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The CMP challenges for advanced technology nodes are discussed. Global and local uniformity challenges and their cumulative effects are presented. Uniformity improvements for advanced node integration were achieved through slurry, pad and platen optimization, innovative integration schemes, the reduction of incoming variation and the reduction of cumulative effects. We discuss reduction of typical CMP defect types. Defects resulting from simple mechanisms (foreign material, polish residues) and those resulting from chemical and physical interactions (corrosion, chemical attack, scratches, physical migration) and strategies for control are studied. Defectivity reduction measures include new post-CMP clean chemicals, new slurries and pads and reduction of incoming defectivity. Finally we discuss an observed tradeoff between good defectivity and good uniformity.
As the scaling of the device dimensions in CMOS devices runs into physical limitations, new materials beyond Si with high electron and hole mobilities such as Ge, SiGe, and III-V materials are introduced. Challenges of CMP for these materials are reviewed in this paper. First we discussed the challenge of the new integration schemes to CMP. Loading effects can result in different growth rates for varying feature sizes, which results in a critical dimension dependent overburden. This makes it more difficult to meet the targets of the CMP process with respect to oxide loss and Ge/SiGe/III-V dishing. Secondly we discuss the challenge for the reduction of the defects during CMP for these new materials. Finally the challenge that is relevant especially for the introduction of III-V materials is studied. During the polishing of III-V materials, toxic gases as well as III-V containing liquid waste will be created. The chemical mechanism of the waste control is discussed.
Various methods for the preparation of microcrystalline (nanocrystalline) silicon are summarized and compared with respect to the possibility of the control of the materials quality and scaling of the deposition process to large area applications. It is shown that the deposition of a pure microcrystalline material is achieved under conditions close to partial chemical equilibrium. The mechanism of the crystallization during the growth will be briefly discussed.
The second part of the paper deals with the physical properties of pure microcrystalline silicon which is free of any amorphous phase detectable by X-ray diffraction, i.e. less than about 1 vol%. Several aspects of electric conductivity, optical absorption and Raman scattering which have been frequently misinterpreted in the literature will be reviewed.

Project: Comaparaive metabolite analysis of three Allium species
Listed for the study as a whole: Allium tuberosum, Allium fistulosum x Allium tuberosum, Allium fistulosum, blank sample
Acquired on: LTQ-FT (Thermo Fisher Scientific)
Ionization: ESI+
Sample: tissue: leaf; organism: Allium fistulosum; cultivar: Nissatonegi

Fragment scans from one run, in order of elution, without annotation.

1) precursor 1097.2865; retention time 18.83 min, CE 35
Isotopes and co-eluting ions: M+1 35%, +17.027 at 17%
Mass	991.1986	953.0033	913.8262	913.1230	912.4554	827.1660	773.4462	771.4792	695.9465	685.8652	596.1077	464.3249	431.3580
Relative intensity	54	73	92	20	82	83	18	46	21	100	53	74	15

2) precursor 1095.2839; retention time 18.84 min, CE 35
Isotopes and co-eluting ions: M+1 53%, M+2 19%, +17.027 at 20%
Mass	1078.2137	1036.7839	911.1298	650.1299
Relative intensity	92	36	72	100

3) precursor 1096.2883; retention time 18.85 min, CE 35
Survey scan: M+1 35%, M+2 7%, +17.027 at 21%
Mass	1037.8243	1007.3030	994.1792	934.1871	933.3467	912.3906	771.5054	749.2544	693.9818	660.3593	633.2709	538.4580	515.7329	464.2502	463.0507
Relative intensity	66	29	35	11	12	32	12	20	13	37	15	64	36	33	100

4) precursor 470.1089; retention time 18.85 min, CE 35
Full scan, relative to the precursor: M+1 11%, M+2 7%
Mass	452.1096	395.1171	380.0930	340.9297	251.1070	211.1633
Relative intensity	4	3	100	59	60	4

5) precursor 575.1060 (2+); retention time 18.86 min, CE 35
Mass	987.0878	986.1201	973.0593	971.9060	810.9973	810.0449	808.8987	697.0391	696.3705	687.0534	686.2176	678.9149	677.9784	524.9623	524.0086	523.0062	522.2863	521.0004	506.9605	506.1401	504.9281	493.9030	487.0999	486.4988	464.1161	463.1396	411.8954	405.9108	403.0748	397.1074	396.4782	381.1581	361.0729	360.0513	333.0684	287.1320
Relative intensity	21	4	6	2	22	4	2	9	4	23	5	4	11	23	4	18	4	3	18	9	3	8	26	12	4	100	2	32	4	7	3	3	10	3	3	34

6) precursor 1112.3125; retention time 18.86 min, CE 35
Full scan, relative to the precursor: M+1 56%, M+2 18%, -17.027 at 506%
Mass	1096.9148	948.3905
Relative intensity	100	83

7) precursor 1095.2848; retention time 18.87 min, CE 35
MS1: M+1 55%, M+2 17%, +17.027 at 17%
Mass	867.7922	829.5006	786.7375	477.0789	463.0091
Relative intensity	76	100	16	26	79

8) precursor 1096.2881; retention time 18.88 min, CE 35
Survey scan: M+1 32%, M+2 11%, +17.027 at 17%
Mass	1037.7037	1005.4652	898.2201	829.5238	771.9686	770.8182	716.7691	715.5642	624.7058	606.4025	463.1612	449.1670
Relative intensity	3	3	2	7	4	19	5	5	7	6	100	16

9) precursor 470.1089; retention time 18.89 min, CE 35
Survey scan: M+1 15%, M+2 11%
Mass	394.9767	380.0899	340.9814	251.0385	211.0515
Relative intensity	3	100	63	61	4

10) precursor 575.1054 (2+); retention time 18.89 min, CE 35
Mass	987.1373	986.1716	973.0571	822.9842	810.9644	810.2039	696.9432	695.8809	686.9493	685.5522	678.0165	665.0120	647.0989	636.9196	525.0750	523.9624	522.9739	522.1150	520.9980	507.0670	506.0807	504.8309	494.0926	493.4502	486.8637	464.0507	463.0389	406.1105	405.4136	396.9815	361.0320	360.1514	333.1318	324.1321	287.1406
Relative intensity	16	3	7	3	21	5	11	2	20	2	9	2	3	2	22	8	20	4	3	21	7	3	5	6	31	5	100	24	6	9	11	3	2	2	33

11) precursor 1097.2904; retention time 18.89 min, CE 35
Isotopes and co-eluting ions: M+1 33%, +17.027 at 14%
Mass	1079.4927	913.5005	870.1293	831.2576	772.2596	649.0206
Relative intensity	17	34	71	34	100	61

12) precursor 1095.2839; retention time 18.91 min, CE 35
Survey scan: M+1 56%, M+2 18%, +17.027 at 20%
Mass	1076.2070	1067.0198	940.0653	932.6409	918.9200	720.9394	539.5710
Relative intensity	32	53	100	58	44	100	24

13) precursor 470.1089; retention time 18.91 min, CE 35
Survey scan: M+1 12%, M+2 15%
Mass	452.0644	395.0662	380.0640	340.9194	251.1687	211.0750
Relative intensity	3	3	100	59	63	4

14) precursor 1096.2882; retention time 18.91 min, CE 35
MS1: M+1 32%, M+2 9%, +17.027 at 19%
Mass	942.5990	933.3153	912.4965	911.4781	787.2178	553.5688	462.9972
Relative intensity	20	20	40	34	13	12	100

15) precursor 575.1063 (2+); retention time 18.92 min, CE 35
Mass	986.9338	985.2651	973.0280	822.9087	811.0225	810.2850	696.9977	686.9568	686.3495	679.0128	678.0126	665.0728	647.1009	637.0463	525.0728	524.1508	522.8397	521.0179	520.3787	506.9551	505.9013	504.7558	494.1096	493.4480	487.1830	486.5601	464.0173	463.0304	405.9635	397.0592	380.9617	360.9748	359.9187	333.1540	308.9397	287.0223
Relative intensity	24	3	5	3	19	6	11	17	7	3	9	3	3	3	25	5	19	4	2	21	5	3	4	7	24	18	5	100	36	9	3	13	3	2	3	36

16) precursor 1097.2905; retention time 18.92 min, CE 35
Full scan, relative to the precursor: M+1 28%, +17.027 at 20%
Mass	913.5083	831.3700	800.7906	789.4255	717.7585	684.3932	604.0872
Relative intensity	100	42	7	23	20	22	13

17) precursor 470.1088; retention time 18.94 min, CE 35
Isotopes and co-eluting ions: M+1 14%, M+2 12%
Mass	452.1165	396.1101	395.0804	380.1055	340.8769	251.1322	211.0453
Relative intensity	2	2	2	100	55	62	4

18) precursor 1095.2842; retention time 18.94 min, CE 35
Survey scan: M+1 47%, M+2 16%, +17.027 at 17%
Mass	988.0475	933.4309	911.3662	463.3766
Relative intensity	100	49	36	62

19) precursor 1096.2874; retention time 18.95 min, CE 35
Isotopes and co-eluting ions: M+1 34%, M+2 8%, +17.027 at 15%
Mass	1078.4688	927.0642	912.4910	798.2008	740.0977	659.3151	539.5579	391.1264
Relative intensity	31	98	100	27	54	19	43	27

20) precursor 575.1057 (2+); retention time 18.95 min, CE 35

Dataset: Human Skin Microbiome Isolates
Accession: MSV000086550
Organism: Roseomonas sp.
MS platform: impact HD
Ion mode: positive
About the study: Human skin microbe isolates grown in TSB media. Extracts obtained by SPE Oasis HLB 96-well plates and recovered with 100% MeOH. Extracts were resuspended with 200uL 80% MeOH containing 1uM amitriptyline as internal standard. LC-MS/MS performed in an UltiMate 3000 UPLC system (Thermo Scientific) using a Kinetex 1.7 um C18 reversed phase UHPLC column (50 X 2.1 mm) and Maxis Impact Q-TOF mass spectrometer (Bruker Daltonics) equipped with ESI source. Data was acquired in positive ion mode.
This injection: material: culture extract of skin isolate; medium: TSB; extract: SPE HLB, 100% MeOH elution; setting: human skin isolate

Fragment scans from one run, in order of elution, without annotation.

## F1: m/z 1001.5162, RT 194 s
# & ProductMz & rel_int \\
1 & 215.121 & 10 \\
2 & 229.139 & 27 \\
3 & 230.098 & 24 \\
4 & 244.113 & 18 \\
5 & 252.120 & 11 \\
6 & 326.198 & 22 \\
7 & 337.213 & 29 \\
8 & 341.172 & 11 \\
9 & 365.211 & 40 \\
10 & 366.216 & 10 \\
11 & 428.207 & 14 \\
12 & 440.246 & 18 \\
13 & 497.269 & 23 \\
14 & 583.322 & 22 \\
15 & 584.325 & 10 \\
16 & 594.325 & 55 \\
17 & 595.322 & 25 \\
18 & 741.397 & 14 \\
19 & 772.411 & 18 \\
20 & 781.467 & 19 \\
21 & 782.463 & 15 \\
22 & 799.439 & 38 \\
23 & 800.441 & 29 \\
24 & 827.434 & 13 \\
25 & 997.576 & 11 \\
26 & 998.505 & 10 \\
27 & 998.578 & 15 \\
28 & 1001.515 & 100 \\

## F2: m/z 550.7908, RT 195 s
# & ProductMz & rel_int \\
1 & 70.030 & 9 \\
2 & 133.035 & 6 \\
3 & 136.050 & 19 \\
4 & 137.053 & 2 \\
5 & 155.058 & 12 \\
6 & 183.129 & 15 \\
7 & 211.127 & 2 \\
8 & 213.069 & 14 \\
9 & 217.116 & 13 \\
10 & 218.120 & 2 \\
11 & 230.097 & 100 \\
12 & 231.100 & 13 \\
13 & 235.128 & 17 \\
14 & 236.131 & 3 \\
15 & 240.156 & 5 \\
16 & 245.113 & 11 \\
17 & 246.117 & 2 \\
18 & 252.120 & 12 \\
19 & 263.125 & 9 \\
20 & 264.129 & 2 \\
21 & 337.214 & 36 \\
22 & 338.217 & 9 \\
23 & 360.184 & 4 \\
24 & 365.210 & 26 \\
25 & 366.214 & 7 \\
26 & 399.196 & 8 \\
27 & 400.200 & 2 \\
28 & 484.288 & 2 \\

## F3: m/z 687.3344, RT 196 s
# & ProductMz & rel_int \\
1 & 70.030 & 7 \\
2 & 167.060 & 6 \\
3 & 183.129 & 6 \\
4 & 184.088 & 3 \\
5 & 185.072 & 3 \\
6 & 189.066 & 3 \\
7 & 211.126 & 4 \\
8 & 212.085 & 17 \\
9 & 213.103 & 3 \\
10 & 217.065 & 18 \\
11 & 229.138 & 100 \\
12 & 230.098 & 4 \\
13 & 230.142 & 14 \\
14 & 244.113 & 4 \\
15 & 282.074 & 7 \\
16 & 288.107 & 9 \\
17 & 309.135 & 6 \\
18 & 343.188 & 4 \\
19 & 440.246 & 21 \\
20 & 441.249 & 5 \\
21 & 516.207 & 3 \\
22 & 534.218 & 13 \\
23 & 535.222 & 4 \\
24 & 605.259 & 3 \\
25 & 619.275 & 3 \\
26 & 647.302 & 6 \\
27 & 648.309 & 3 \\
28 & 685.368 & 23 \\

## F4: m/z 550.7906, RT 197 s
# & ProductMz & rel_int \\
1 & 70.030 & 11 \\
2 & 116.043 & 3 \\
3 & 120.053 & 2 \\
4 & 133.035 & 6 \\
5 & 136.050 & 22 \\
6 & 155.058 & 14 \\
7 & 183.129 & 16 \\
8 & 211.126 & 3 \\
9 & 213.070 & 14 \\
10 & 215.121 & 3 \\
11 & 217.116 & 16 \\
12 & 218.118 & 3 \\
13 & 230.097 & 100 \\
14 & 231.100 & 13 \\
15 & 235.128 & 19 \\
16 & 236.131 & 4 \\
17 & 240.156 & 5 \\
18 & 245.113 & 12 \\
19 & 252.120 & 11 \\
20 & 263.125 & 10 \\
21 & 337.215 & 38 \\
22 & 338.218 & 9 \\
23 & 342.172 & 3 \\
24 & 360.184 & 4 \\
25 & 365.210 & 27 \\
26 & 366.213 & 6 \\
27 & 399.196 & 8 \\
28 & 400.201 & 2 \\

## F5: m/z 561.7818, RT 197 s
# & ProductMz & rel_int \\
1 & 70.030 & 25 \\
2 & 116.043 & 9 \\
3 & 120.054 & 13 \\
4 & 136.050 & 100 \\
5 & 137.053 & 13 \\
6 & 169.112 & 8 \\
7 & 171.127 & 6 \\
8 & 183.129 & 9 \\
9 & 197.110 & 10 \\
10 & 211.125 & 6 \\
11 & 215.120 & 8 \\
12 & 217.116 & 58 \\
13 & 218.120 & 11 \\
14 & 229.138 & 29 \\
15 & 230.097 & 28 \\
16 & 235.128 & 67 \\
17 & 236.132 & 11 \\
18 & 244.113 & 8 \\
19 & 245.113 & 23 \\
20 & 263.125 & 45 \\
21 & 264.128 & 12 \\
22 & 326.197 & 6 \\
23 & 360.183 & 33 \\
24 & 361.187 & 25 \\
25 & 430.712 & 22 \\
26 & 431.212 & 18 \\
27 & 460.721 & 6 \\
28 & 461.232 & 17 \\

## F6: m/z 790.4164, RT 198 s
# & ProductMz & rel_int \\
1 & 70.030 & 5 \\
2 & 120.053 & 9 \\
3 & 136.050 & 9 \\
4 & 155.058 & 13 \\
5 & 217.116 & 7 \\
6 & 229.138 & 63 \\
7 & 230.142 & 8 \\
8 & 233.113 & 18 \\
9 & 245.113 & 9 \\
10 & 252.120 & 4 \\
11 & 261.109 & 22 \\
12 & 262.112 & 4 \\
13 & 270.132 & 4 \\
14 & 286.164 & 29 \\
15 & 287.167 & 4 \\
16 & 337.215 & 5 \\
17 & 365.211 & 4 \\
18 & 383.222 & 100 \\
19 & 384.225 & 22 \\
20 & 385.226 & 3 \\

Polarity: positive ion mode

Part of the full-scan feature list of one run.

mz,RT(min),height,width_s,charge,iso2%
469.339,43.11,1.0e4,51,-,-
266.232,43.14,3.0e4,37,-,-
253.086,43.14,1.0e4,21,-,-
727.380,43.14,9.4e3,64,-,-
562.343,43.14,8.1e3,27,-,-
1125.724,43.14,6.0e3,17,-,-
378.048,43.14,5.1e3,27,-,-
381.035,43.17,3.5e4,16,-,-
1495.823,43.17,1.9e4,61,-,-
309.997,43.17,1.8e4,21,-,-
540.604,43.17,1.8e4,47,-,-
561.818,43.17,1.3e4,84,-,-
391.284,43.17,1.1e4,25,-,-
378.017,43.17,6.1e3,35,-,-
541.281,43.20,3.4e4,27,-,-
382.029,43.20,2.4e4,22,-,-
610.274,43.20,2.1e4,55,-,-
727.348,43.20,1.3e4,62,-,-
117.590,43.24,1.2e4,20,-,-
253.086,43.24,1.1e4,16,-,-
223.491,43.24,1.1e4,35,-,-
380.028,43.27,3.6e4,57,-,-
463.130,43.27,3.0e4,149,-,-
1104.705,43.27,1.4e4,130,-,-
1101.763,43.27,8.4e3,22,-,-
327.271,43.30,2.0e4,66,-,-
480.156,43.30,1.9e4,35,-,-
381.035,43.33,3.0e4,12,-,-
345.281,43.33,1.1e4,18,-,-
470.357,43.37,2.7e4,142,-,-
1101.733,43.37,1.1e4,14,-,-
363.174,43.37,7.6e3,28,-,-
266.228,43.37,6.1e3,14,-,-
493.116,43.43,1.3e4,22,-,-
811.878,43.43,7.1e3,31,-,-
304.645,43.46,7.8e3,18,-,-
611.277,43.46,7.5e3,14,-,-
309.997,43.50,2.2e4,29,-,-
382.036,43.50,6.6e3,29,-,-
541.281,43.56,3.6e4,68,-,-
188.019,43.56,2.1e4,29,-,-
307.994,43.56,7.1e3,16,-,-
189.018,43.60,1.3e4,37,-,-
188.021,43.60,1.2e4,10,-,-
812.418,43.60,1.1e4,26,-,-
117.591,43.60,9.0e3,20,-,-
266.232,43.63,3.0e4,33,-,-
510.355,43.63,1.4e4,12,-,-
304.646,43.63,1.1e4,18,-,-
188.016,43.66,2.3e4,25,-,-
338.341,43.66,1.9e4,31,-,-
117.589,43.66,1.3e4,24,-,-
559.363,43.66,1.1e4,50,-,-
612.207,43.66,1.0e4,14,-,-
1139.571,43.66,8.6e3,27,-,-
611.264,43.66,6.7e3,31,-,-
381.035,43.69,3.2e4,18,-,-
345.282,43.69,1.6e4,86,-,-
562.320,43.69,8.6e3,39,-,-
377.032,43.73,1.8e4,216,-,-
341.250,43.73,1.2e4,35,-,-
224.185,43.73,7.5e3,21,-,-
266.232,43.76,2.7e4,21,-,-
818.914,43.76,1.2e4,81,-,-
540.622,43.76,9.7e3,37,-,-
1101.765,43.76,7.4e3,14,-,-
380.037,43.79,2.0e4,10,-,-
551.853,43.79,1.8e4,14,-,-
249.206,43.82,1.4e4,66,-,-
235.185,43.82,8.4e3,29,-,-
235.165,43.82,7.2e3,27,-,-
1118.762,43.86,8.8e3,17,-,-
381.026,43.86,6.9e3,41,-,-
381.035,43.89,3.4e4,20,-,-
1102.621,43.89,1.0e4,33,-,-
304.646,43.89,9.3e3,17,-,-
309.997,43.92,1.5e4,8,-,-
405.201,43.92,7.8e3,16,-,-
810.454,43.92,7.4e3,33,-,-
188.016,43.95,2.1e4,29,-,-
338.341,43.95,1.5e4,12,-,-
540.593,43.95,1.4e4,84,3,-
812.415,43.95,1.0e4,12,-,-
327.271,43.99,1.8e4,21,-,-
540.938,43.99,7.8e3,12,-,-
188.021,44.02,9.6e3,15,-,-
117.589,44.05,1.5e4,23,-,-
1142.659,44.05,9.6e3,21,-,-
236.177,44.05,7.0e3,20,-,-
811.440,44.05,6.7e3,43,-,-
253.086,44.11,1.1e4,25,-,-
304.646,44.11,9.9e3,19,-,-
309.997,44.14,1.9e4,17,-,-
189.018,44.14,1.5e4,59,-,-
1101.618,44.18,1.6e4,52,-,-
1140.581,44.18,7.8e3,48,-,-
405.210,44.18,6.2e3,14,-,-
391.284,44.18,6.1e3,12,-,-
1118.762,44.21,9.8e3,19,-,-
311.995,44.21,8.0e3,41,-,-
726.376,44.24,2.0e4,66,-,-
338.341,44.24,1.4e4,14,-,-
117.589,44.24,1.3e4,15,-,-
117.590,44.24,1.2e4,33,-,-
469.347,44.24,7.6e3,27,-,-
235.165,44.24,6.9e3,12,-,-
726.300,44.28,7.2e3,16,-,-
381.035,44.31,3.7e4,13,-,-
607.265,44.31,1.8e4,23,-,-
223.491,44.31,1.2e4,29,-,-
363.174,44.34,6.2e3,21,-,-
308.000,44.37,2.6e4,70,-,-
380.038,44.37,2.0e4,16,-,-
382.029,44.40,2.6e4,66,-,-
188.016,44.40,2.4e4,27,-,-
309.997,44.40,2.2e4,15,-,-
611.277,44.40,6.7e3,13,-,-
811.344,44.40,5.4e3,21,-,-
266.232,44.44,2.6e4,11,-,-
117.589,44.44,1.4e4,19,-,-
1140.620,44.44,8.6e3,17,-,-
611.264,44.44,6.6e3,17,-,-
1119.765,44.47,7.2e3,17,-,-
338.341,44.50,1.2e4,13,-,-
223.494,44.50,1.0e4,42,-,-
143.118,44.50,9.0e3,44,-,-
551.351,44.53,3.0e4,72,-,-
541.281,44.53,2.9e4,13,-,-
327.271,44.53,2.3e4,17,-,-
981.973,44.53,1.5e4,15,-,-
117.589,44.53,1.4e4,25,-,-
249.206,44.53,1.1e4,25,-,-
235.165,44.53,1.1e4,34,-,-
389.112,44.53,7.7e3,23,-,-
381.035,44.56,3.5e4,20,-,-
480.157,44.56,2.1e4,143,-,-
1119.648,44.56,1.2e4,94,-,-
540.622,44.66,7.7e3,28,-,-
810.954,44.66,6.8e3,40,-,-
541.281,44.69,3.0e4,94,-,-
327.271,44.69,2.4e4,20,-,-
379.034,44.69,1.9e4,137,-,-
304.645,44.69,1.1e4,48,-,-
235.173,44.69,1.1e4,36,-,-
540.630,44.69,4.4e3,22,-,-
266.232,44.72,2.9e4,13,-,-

Chemical mechanical planarization (CMP) pads require conditioning to maintain the surfaces yielding optimal performance. However, conditioning not only regenerates the pad surface but also wears away the pad material and slurry transport grooves. Non-optimized conditioning may result in non-uniform pad profiles, limiting the productive lifetimes of pads. A new approach to conditioning uses closed-loop control (CLC) of conditioning sweep to enable uniform groove depth removal across the pad, throughout pad life. A sensor integrated into the conditioning arm enables the pad stack thickness to be monitored in situ and in real time. Feedback from the thickness sensor is used to modify pad conditioner dwell times across the pad surface, correcting for drifts in the pad profile that may arise as the pad and disk age. Pad profile CLC enables uniform reduction in groove depth with continued conditioning, providing longer consumables lifetimes and reduced operating costs.
EcmpTM is a revolutionary planarization technology uniquely combining removal rate controlled by charge with superior planarization efficiency in the near no shear regime. In addition, the electrochemical removal mechanism has excellent within-wafer profile control. Multiple electrical zones configuration combined with a precise end-point control by electric charge, make it more predictable to control the remaining thickness and profile of copper film. The factors affecting the planarization such as the concentration and the efficiency of the inhibitors will be discussed in this paper. Meanwhile a planarization mechanism for Ecmp will be proposed to match the high planarization efficiency. The effects of applied voltage on removal rate and planarization efficiency will be presented in this paper. The electrical feature allows Ecmp to be a planarization process with removal rate independent of down force, enabling a wide removal rate window based on applied voltage.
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